Saturday 26 January 2002

Build or demolish

While I was sleeping, the Dave/WinerLog contretemps boiled over at Burningbird. “Should I comment?” I asked myself. After all, there seems little point in picking at the scab of a wound that might best be left to heal (or fester) on its own. On the other hand, the synergy between these three sites gave me a much-appreciated boost at the beginning of my blogging career. It didn’t feel right to ignore the issue so I went with my gut.

I am by nature a bit of a smartarse. At school I was in constant trouble for making “inappropriate remarks” in class. Because it was a Catholic school, many of my witty ripostes sprang from what I saw as the gap between theory and practice, between the dogmas the Marist Brothers espoused and their everyday behavior. It strikes me that WinerLog arises from a similar impulse. It wouldn’t surprise me at all if one or two of the Wiener Boys were recovering Catholics.

On arriving at Sydney University I found, to my great delight, that my talent was as widely appreciated there as it had been by my high school classmates. I only learned upon entering adult society that “adolescent” and “undergraduate” are used to describe a particular kind of humor. As I grew older and began to curb this instinct, I discovered that I got along with all kinds of people, many of whom would have been disconcerted or even offended by the former me. As one of my close friends put it last New Year’s Eve, “You’re a lot less angry than you were when I met you in 1979.”

It’s a widely remarked aspect of online life that people write things in email they’d never dream of saying face-to-face. I suspect that the immediacy of blogging also encourages the expression of thoughtless or malicious remarks. Dave seems to be making the same point here.

Some history: I posted some (what I thought were) lighthearted comments about disappearing items from Scripting News; Dave ripped me a new arsehole in a post that quickly disappeared; WinerLog picked up on it; I wrote another post about how tough it must be to have to listen to people criticizing you with the tools you built. Finally — and this is the really important part — Dave did something incredibly sweet and generous. He posted an item about my site looking beautiful that drove a ton of traffic here; an act that opened up a space for me in the blogging firmament, pointed me towards finding a better tone for my blog, and taught me the importance of displaying grace under pressure.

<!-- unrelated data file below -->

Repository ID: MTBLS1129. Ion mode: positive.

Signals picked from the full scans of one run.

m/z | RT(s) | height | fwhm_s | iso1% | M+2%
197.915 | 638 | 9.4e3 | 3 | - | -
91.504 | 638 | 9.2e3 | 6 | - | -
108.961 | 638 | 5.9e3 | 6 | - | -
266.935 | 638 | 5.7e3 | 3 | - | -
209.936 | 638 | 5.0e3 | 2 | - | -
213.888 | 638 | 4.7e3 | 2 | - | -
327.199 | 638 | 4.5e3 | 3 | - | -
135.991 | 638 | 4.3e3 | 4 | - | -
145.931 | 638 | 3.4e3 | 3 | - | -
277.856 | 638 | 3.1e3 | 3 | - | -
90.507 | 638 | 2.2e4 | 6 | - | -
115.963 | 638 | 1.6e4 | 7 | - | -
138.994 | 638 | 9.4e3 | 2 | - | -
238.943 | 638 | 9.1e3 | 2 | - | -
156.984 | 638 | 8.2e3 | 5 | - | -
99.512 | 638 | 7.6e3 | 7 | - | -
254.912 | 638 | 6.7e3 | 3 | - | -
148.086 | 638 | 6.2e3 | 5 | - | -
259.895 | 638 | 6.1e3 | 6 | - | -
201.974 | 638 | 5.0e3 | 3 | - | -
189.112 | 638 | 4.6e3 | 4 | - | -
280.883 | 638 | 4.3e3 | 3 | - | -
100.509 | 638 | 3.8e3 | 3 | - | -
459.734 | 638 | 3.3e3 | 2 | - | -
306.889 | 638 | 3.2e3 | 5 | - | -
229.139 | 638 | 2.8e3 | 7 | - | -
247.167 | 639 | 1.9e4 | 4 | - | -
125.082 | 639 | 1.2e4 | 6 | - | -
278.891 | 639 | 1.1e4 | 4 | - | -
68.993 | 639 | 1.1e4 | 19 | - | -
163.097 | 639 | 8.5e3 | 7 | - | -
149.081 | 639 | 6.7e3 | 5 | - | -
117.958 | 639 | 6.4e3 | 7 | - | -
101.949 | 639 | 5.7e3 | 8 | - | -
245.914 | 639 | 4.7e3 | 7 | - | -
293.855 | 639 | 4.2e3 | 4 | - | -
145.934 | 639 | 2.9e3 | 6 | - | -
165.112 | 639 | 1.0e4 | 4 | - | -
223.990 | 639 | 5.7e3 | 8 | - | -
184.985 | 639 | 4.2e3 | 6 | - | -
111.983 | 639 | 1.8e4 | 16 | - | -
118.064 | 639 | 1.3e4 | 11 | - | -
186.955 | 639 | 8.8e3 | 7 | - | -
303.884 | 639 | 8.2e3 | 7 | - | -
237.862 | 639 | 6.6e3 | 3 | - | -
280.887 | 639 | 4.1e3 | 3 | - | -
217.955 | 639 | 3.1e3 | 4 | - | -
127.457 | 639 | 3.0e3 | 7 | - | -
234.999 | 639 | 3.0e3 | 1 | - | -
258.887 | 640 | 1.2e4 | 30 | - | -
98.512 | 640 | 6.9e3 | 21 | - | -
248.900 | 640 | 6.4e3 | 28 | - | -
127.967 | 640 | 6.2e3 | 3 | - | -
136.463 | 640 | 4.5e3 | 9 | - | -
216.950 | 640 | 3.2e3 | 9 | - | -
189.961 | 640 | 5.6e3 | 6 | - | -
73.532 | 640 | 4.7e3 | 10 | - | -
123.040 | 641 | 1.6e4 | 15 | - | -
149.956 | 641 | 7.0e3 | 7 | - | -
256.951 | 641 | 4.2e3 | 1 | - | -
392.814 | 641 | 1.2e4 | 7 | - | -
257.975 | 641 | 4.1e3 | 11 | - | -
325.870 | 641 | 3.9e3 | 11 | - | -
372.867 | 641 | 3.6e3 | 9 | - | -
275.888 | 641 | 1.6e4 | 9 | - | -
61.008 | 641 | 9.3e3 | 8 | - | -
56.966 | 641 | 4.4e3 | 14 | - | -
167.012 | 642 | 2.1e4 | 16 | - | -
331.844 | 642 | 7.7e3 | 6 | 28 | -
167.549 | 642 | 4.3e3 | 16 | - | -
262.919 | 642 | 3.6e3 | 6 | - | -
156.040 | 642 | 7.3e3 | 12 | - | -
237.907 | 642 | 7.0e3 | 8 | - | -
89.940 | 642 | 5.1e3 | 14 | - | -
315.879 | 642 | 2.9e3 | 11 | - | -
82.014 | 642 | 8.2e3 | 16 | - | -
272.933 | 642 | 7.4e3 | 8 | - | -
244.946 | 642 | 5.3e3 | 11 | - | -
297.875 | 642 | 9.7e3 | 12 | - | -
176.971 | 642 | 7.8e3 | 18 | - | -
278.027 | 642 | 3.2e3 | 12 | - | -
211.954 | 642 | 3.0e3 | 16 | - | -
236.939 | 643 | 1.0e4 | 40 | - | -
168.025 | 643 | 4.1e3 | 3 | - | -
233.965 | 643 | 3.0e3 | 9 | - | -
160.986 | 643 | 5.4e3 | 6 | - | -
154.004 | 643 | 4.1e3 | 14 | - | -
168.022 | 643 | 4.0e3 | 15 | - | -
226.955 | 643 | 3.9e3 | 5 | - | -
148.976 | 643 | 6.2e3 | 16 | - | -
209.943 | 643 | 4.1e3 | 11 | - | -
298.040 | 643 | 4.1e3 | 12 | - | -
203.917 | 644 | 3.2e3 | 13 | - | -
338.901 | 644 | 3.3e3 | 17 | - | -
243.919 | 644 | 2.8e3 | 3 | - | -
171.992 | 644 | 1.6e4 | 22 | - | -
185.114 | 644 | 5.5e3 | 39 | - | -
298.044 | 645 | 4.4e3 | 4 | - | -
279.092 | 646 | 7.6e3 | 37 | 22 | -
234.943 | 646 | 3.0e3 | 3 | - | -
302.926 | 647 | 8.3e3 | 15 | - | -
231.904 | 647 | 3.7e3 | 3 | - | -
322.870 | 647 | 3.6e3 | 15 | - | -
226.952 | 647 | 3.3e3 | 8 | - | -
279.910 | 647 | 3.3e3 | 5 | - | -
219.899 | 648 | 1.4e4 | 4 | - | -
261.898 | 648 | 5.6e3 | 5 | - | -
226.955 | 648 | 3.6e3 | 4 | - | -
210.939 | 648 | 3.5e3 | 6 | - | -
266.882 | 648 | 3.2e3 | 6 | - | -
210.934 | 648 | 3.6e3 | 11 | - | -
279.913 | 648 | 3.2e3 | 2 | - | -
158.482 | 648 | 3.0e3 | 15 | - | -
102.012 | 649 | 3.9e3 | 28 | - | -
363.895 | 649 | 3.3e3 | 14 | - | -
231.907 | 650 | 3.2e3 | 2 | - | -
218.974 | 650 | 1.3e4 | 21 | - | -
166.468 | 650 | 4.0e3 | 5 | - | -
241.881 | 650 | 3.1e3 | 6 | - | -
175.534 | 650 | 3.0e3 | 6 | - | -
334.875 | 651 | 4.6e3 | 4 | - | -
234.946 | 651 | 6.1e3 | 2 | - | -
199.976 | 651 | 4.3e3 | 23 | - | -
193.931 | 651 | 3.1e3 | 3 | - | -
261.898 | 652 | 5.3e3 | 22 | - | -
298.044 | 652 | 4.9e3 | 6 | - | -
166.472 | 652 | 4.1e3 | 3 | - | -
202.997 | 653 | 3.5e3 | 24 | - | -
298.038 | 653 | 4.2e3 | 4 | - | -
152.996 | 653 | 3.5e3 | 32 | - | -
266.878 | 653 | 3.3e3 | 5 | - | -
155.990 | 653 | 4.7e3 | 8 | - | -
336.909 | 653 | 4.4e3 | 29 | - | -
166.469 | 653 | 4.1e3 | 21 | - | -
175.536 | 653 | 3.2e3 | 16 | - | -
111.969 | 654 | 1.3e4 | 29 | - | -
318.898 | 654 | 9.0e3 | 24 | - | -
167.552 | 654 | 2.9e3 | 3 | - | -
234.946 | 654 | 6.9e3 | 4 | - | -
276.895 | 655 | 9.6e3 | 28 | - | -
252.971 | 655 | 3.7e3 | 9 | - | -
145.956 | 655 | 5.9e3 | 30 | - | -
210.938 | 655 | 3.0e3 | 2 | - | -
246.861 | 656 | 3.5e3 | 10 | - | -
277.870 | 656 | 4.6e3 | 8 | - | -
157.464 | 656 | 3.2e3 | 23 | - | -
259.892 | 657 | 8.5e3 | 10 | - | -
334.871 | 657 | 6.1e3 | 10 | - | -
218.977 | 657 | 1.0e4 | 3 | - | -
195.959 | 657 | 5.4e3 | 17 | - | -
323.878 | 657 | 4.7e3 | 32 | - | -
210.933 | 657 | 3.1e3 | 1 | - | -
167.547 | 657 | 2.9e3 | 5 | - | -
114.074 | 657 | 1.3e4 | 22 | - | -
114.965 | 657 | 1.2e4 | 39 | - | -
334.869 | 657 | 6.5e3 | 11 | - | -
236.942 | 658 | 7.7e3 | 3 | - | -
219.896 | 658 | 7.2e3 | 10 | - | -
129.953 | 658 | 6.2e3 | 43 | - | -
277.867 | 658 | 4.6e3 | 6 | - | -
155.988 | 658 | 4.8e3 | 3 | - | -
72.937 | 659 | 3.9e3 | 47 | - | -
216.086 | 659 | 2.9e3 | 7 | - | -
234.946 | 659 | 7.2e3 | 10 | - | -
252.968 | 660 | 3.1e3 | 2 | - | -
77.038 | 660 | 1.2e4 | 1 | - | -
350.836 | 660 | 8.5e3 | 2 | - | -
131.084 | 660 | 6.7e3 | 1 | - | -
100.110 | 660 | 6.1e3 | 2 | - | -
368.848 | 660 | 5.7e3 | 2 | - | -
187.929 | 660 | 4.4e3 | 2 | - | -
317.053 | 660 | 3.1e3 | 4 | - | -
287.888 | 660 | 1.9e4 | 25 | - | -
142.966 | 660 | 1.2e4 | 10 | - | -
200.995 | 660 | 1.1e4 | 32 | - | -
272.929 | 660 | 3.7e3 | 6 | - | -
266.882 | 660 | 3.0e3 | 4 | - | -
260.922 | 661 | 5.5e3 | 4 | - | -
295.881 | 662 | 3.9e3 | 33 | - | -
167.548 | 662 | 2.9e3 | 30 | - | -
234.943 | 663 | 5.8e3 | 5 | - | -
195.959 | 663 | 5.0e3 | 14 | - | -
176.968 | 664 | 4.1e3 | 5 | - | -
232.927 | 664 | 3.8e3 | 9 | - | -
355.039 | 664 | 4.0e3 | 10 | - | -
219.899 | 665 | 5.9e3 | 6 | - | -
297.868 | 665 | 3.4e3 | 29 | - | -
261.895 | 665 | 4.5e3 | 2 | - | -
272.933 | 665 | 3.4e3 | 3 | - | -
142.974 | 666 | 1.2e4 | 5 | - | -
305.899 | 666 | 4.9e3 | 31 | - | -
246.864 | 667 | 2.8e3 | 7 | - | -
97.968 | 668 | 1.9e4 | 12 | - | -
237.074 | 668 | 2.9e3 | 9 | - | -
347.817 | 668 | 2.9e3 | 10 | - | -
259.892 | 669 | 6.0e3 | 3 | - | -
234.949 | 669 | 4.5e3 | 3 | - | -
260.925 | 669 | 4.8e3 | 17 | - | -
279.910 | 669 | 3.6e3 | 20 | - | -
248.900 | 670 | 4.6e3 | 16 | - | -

Burningbird notes the value of the Roman belief that “one’s ultimate enemy is, in actuality, one’s most powerful friend. Your enemy spends more time thinking about you than your friends do. Your enemy points out all your weaknesses, allowing you to learn how to become stronger. Your enemy will be honest when others, fearing to offend, will lie.” She’s right; though I suspect that this, as with a lot of advice, is easier to dispense than to swallow.

In a sense, Dave created an uncomfortable situation for himself by taking on two seemingly incompatible roles: building software as well as writing essays and a weblog. Most people do one or the other. Dan Bricklin also does both, but — for me anyway — his weblog lacks the spark of Dave’s. I believe that other CEOs will follow in their footsteps, finding an authentic voice with which to replace the bland platitudes of their marketing departments and PR flacks. Those who succeed will owe a debt of gratitude to Dave.

Burningbird may also be correct in telling Dave that he needs a sense of humor. But even if Dave wasn’t “a little irony-challenged” as Brent Simmons pointed out in a Wired profile, that’s still a really hard ask. The editor of the Sydney Morning Herald might print articles or letters critical of the newspaper’s stance on a given issue, but he doesn’t have to devote space every day to a column whose sole purpose is to draw attention to real or imagined deficiencies in his business and personal behavior.

Irony is certainly a sharper, more entertaining tool than sarcasm but, like any other tool, irony rapidly becomes blunted with overuse. That, ultimately, is the problem with WinerLog. There’s no light to temper the shade. Though I’ll probably continue to read it. Partly from a libertarian conviction that every voice, no matter how offensive, should be heard (listening is obviously a matter of individual choice); mainly because it gives me an occasional chuckle by appealing to the less generous side of my nature.

Dave, on the other hand, might be inconsistent or occasionally obnoxious but he’s possessed of a huge heart. In giving me a tool and a space in which to use it, he’s supported and encouraged my desire to do what I love most: to write. And he’s made me more aware that building things takes a lot more skill, love, energy, passion, and commitment than demolishing them.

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